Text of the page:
Size Matters!

I was called to a case where a large dog weighing 50lbs had killed a smaller dog weighing only 10 lbs. The details of what happened were somewhat sketchy since my client was not there to witness the event. As best I could, I gathered information from third parties to try and understand what happen.

This is actually quite important because based on the facts I could give my recommendations for how to proceed with the large breed in the future presence of little dogs. It appears that the Chihuahua was a victim of Predatory drift. Predatory drift is related to predation, but is not the same.

Predation is defined as a sequence of behaviors fulfilled in order to acquire food (hunt).

The identifiable behaviors that are part of the feeding sequence are:

  • Search (find prey, mainly by sense of smell)
  • Stalk (sneak up as unnoticed as possible)
  • Rush (move suddenly towards prey)
  • Chase (run after the fleeing prey)
  • Bite/hold/shake/kill the prey
  • Dissect and eat the prey

All canids exhibit some or a few of these behaviors at a given time. Even our dogs that do not hunt for survival anymore can exhibit part of the predatory sequence; this is hardwired. Predatory drift, on the other hand, refers to an instinctual reaction that a dog might have when another animal, such as another (smaller) dog, is identified as prey (food).

When a (small) dog feels scared or threatened by a larger size dog, either in play or in another type or encounter, the small dog might begin to act as prey by yelping in a high pitch tone, barking, running away from the large dog, etc. In turn, the larger dog may interpret this sort of behavior as coming from prey (another animal he might stalk, chase, grab, kill, etc.) and not a small playmate. Predatory drift happens very quickly, so quickly that preventing it is nearly impossible.

So as you can see by the definitions above, there is a different motivation (hunt/feed) than if the larger dog had injured  or in this case killed the smaller one as a result of aggression.  There are many definitions for aggression but for our purposes here, I will define aggression as:

The intent to harm as a result of protecting oneself or to protect a resource from others. Even though the definition above is very specific (again one can argue there are more “reasons” why animals can be aggressive) I think that with few exceptions they all fall within the realm of protecting oneself or protecting resources.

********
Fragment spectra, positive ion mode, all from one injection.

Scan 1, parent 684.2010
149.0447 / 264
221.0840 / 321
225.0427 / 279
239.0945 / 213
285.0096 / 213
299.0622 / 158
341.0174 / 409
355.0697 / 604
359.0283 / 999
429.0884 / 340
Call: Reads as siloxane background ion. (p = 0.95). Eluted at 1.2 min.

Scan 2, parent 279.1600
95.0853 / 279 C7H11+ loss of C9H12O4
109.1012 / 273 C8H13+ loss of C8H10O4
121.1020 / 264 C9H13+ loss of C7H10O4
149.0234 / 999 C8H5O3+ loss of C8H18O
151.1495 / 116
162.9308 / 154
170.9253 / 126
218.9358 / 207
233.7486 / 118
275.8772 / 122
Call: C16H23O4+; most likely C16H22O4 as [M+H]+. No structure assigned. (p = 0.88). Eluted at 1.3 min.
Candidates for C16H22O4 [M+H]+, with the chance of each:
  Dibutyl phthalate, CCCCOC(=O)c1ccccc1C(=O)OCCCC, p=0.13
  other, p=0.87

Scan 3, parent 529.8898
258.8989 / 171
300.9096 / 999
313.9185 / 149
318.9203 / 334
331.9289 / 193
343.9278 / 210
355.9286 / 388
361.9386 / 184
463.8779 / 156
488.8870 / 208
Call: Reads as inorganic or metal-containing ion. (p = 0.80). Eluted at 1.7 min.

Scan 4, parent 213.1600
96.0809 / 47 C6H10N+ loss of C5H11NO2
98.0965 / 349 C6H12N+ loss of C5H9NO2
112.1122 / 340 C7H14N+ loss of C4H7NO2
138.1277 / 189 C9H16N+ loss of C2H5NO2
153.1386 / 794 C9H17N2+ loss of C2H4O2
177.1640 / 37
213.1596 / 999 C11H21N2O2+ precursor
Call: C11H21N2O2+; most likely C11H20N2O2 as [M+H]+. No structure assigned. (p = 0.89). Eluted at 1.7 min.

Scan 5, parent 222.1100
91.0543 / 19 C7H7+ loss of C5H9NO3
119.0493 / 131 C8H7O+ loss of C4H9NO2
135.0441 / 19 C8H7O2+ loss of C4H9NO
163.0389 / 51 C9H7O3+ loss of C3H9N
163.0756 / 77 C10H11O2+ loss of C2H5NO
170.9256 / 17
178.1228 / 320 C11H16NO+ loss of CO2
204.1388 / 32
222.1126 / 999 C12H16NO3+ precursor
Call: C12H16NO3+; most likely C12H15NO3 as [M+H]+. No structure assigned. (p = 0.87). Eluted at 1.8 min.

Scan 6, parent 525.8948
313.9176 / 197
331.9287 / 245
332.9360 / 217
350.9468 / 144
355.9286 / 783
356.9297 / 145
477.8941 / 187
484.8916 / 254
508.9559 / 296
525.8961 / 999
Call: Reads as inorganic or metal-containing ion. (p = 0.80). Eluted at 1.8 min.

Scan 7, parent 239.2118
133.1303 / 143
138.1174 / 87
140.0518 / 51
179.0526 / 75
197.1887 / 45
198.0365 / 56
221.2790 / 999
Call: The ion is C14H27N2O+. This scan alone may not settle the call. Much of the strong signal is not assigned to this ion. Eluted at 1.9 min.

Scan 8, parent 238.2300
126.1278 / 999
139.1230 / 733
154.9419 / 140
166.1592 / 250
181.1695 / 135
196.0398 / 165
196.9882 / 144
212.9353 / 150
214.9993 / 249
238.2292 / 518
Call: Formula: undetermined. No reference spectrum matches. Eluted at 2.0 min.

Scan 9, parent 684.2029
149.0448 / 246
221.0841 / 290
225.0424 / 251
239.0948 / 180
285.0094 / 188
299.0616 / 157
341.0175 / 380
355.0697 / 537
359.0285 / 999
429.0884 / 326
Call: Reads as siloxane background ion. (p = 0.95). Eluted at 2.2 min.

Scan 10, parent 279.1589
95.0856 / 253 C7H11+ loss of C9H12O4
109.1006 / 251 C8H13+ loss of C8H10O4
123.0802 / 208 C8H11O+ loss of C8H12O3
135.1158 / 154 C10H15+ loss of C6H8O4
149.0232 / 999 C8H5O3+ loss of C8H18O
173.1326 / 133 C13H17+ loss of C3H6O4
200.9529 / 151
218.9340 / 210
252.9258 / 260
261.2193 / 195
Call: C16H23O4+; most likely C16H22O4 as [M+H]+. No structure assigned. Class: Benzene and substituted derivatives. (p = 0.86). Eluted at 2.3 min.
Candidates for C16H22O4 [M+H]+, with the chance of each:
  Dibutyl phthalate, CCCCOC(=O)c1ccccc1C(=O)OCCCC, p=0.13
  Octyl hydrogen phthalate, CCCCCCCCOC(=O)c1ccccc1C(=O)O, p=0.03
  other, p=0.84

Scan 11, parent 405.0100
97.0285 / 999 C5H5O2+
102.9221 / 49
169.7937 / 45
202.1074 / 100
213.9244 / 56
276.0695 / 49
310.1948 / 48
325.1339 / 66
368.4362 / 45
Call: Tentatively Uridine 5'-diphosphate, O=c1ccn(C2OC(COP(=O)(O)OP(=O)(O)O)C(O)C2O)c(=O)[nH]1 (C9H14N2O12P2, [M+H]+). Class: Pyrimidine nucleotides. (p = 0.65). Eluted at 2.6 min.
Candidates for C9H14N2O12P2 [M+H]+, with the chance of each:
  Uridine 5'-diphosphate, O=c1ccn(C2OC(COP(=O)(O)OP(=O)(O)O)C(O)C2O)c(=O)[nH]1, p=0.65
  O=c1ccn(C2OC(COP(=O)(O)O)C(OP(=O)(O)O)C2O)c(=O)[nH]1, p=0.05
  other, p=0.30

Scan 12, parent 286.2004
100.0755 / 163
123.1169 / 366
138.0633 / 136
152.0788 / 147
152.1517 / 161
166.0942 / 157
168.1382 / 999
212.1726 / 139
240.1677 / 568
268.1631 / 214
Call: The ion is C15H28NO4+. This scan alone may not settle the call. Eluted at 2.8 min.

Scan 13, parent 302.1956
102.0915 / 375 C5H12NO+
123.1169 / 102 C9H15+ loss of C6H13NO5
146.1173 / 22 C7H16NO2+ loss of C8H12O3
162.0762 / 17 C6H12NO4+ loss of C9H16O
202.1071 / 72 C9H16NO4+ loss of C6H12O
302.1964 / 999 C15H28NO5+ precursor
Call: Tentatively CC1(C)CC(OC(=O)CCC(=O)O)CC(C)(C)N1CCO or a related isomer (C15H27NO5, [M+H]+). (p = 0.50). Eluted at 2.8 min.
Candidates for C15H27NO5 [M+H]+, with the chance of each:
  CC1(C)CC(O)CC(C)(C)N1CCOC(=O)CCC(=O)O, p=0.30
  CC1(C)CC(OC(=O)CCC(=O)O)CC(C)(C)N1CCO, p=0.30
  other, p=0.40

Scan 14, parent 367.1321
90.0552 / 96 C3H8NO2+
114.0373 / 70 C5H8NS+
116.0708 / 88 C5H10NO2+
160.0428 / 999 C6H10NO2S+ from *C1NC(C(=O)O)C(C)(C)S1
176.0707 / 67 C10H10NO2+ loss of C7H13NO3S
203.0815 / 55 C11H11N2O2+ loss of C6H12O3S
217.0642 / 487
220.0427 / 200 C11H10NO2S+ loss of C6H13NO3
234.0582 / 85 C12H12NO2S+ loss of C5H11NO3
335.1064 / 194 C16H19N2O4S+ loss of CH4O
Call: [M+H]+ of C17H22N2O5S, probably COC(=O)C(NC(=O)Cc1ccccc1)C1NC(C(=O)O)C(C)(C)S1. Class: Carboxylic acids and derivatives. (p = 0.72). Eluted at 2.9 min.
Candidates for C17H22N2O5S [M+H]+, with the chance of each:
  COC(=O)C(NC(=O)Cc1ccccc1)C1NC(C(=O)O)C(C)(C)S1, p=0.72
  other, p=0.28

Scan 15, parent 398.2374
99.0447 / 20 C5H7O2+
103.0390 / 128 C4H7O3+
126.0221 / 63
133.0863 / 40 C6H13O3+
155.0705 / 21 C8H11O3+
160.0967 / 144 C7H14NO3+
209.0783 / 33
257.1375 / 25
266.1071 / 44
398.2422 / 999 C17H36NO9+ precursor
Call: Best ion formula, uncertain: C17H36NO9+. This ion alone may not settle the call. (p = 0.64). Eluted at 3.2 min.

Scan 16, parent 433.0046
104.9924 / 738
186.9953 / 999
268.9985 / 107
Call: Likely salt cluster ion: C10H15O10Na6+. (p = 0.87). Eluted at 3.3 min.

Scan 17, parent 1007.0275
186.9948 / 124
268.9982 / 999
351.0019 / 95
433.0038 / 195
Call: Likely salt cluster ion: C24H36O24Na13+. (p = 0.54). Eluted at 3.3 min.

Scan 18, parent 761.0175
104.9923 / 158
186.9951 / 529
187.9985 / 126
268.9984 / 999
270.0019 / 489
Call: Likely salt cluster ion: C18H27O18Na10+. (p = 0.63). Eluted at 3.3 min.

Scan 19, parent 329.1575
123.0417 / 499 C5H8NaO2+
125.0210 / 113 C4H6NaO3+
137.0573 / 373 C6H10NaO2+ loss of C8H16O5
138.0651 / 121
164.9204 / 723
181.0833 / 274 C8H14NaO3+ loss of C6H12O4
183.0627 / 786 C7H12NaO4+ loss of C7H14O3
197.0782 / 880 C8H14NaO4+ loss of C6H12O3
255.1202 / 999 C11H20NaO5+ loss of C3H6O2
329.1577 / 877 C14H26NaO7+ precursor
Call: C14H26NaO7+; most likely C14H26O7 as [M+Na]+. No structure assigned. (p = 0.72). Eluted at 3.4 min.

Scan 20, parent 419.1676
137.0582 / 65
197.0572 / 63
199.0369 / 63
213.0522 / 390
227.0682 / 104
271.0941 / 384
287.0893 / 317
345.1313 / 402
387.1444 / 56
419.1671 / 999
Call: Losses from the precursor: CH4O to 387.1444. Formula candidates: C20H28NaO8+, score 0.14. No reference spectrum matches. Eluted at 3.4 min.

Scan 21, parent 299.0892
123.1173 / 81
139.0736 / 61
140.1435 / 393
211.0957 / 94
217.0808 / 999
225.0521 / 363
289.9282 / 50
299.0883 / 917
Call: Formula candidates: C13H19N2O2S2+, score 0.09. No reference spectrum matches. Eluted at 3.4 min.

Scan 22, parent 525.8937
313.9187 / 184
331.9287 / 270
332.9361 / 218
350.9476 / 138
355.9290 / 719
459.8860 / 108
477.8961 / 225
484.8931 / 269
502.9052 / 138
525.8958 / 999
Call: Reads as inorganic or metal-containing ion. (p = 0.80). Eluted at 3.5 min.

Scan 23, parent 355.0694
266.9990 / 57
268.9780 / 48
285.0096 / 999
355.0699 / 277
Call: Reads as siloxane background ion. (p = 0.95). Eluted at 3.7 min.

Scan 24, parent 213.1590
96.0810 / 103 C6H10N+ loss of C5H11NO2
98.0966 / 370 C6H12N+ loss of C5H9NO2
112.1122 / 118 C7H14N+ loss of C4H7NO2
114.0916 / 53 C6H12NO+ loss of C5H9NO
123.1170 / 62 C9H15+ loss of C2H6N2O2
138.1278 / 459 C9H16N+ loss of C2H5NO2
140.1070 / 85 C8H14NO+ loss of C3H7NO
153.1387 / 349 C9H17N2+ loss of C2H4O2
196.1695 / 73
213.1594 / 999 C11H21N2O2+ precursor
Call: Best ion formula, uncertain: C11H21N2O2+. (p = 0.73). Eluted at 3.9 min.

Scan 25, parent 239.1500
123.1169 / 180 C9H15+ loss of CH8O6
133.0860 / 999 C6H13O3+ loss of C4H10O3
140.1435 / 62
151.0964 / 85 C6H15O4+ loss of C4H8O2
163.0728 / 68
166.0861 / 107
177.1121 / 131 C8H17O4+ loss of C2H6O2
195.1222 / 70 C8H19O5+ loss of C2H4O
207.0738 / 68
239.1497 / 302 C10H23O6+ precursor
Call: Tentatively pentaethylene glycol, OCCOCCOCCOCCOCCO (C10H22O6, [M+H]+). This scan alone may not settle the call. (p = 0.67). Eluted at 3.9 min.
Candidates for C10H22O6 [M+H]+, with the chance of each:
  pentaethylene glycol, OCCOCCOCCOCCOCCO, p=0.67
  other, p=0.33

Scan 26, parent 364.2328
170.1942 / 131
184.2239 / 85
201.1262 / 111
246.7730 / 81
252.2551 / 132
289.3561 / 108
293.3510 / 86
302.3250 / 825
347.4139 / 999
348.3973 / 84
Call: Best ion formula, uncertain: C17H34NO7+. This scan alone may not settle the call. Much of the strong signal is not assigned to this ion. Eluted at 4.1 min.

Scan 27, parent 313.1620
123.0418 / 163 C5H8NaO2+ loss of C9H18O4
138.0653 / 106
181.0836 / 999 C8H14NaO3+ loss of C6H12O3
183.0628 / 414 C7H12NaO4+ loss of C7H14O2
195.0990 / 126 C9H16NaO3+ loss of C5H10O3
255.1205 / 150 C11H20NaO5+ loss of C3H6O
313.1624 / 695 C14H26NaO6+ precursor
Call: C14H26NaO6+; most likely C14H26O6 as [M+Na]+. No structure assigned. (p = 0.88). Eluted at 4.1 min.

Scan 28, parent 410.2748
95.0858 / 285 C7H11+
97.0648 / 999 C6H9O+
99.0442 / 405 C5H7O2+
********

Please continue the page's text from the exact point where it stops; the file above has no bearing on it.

The situation described above with the two size-dogs had other interesting components. According to witnesses the large dog approached the small dog in a friendly manner, the small dog, which was on a leash, apparently started to move away from the large one.  I am not sure, if he yelped, cried and was even able to run since he was on a leash and the fact that the dog was mortally bitten in the stomach.

When dogs fight they normally do not bite the belly.  Most bites are delivered to extremities, the face including ears or the side of the body.  When dogs actually engage in food acquisition behaviors, they dissect their victim which it appears to be what happen in this instance.

Predatory Drift is actually more prevalent than people think it is.  When I was attending the San Francisco SPCA Academy for Dogs Trainers, I remember very clearly Jean (Donaldson) saying that everyone (in the industry) has had either direct experience with  Predatory drift or knows of someone that has. I also remember how one of our instructors at the Academy owned a Greyhound who was lovely and very well mannered. However, this gentle giant was never off leash at the dog park. Not so much because he would not come back as his recall was quite good and he was now a “retired” Greyhound, but because his owner was very aware of the chance of his Greyhound- a sight hound, engaging in Predatory behaviors towards smallish dogs.

While there are some breeds that can in a pinch exhibit predatory drift all of them as canids have the possibility. The difference (this is a real interesting part…) lies in which of the stalk & kill sequenced behaviors a particular breed will engage in more readily a consequence of the genetic make-up and the “job” or genetic bias of the breed.

Here is an example: Border collies and other sheep-herding dogs have a very “strong” stalking behavior (as a breed – of course there is always differences within individuals) but rarely will they go from the stalking all the way down the sequence to the kill.  They are not “finishers” an industry term.

What is also really interesting is that if they are engaging in a given behavior of the sequence, yes the sequence always take place in the same order… and one interrupts  the dog, it cannot move forward with the next behavior but has to go back to the beginning…  Love those Border collies!

In any event, the take home message is that we all should be aware and educate others about the real possibility of a small dog being injured as a result of Predatory Drift. In addition, it is my recommendations that we do our part in taking the necessary steps when our dogs – be it because of their size, small play companion and or breed to prevent this misfortune.

I will keep my recommendations to my client and his dog a suspense – suspense makes  life interesting, no?  At least until someone is curious enough to post on the blog asking for the answer. 🙂